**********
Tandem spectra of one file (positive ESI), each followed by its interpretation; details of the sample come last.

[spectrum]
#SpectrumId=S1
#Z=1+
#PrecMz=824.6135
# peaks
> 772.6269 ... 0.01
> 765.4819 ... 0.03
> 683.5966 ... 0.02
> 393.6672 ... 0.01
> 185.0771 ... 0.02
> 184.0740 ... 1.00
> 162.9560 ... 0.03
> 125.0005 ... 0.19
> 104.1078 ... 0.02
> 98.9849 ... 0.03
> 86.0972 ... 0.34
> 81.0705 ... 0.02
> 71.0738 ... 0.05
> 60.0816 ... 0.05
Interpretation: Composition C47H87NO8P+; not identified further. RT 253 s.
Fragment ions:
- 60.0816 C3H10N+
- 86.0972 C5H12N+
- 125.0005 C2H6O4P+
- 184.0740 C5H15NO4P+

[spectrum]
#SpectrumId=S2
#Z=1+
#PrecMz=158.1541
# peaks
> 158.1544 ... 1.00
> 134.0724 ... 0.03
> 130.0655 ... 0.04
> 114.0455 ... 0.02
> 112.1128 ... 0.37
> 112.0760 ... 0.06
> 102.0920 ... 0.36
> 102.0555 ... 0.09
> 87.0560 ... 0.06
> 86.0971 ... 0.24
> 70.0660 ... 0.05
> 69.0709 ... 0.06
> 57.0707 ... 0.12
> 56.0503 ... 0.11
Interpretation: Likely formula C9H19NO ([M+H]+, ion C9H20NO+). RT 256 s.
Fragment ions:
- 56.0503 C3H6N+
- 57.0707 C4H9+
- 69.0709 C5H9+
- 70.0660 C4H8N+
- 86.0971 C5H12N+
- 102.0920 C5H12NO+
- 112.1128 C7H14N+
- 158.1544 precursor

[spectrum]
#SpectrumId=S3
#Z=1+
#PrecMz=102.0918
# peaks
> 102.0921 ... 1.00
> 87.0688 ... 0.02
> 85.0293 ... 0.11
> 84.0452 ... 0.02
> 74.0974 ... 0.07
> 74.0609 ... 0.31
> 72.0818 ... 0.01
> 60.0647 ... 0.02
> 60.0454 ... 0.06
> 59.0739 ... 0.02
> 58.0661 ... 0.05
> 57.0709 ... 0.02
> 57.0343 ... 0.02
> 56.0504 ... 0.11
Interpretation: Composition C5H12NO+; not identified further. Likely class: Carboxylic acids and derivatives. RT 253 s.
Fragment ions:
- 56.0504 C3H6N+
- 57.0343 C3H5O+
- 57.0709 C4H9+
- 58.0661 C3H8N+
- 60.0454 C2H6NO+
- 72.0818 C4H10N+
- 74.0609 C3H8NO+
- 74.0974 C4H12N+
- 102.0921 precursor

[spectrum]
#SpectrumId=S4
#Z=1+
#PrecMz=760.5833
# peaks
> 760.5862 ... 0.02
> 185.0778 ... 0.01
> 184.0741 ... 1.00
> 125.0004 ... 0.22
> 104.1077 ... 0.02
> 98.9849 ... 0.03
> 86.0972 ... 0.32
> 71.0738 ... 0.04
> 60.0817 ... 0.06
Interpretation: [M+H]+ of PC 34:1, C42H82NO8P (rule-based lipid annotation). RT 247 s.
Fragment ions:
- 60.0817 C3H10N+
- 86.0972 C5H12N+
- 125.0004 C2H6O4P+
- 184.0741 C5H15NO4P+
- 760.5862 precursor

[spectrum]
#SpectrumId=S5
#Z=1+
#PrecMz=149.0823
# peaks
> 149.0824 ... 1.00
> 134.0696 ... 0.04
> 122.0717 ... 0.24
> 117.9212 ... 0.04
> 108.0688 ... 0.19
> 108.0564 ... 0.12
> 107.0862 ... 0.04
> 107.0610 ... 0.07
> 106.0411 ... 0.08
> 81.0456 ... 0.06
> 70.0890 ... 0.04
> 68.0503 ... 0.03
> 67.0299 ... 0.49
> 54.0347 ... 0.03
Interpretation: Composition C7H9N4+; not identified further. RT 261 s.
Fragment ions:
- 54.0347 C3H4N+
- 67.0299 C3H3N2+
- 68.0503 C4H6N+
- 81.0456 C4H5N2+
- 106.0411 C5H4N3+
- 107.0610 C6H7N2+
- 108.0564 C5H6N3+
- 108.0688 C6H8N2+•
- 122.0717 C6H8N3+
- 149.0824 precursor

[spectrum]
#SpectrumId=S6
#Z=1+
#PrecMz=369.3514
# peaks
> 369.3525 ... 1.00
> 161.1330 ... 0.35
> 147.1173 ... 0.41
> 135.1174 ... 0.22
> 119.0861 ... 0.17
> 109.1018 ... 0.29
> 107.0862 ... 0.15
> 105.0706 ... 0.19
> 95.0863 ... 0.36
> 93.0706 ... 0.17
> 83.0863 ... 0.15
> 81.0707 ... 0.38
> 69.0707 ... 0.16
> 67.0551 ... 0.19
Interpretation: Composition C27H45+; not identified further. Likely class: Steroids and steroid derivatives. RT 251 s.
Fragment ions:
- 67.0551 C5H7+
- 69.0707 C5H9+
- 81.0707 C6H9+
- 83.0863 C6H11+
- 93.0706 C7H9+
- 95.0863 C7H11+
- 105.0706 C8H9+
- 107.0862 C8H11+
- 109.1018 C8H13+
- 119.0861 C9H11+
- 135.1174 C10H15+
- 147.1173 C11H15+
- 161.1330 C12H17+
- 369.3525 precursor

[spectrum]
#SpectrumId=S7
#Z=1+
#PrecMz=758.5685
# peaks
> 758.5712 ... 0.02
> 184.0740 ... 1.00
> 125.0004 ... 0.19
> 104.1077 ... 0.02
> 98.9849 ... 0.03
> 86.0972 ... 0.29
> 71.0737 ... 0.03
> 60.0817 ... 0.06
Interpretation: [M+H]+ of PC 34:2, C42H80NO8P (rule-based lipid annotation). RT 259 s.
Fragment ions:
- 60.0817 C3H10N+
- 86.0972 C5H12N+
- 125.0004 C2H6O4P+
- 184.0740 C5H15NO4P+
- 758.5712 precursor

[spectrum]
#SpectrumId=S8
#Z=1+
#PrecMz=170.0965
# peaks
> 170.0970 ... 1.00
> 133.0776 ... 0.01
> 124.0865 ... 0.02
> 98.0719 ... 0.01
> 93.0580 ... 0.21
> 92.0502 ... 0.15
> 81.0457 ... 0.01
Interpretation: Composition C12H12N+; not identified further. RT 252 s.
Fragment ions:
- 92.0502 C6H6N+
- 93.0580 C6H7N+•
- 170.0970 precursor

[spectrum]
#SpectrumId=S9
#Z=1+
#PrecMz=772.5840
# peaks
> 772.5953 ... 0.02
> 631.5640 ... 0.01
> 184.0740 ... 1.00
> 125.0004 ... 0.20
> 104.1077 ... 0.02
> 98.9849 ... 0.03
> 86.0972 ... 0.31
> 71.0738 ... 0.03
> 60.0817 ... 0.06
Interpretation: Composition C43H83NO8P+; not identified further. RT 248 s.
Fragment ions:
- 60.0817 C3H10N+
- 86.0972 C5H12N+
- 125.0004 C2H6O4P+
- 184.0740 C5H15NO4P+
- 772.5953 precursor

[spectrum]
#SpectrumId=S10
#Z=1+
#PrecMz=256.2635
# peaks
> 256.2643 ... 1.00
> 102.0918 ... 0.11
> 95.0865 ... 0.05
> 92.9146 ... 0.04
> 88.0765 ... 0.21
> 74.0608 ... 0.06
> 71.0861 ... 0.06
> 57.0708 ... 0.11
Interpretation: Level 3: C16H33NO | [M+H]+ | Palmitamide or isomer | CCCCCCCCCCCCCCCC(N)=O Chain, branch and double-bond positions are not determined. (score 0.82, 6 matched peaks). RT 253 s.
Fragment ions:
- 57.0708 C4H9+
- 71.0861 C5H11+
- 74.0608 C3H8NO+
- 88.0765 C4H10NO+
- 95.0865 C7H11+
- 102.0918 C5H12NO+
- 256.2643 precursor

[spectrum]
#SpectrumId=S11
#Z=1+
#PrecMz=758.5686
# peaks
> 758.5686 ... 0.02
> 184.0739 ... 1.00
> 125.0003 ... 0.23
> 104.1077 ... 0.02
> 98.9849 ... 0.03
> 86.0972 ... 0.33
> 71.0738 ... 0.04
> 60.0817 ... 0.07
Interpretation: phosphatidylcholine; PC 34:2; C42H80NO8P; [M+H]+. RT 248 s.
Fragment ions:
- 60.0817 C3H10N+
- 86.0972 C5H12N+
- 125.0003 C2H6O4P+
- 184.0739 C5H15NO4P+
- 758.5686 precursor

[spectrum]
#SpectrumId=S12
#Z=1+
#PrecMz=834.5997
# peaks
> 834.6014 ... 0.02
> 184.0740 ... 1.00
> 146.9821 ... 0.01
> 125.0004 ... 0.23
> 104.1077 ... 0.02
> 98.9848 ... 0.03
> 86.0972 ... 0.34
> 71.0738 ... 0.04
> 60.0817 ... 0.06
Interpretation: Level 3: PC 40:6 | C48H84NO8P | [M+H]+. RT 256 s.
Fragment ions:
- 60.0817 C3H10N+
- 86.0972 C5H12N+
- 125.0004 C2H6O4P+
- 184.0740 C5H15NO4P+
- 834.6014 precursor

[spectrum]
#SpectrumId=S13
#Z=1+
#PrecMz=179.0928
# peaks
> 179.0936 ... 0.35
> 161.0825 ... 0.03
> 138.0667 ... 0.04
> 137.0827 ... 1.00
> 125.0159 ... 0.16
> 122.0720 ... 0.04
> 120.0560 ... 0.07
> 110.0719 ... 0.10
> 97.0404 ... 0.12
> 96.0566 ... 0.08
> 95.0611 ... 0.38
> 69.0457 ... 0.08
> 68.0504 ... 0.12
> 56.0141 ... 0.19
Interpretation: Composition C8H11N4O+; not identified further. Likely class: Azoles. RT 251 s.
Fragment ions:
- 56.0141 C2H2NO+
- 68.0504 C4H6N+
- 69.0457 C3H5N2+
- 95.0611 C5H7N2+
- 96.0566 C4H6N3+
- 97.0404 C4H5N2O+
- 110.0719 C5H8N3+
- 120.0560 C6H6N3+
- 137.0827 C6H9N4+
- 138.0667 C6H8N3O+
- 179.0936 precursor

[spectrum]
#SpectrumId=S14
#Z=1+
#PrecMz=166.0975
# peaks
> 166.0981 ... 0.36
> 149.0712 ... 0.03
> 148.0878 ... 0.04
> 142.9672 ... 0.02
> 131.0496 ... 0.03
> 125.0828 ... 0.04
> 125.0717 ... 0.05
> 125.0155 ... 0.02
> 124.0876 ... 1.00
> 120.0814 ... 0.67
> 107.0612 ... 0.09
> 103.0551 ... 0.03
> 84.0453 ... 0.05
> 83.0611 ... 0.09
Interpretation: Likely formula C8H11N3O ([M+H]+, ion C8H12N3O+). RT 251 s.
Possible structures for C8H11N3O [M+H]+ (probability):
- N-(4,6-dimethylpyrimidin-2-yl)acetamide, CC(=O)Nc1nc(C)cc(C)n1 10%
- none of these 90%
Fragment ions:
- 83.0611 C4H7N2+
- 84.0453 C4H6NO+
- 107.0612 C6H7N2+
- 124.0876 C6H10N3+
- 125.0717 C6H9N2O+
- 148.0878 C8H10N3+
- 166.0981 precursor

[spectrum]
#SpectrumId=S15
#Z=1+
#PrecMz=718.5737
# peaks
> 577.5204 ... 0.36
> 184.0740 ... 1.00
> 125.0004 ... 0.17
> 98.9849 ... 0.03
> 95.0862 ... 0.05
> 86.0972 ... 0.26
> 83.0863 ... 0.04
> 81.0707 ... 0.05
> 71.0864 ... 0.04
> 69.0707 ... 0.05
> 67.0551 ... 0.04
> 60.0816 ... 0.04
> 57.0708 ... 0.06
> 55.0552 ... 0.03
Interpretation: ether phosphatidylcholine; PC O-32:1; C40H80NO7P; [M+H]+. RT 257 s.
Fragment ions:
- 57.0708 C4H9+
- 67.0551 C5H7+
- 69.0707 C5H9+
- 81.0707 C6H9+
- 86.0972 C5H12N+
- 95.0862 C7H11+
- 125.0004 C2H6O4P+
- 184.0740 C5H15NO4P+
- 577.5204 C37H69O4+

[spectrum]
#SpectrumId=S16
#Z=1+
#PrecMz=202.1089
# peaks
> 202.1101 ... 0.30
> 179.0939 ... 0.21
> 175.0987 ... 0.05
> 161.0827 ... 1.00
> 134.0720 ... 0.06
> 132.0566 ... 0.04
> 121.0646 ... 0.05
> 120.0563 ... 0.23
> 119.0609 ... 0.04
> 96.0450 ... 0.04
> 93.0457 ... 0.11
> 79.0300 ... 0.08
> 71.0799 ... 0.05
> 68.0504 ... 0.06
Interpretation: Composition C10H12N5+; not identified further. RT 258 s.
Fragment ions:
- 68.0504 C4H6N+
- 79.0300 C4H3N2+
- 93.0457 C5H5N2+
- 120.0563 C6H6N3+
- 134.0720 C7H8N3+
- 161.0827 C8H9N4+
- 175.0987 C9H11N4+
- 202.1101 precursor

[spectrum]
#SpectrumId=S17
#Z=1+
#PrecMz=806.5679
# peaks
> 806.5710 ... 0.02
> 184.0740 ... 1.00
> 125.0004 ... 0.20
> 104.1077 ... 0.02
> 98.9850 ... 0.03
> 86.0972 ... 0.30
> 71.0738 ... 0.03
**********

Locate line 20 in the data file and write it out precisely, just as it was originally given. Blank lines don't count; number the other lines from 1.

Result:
> 60.0816 ... 0.05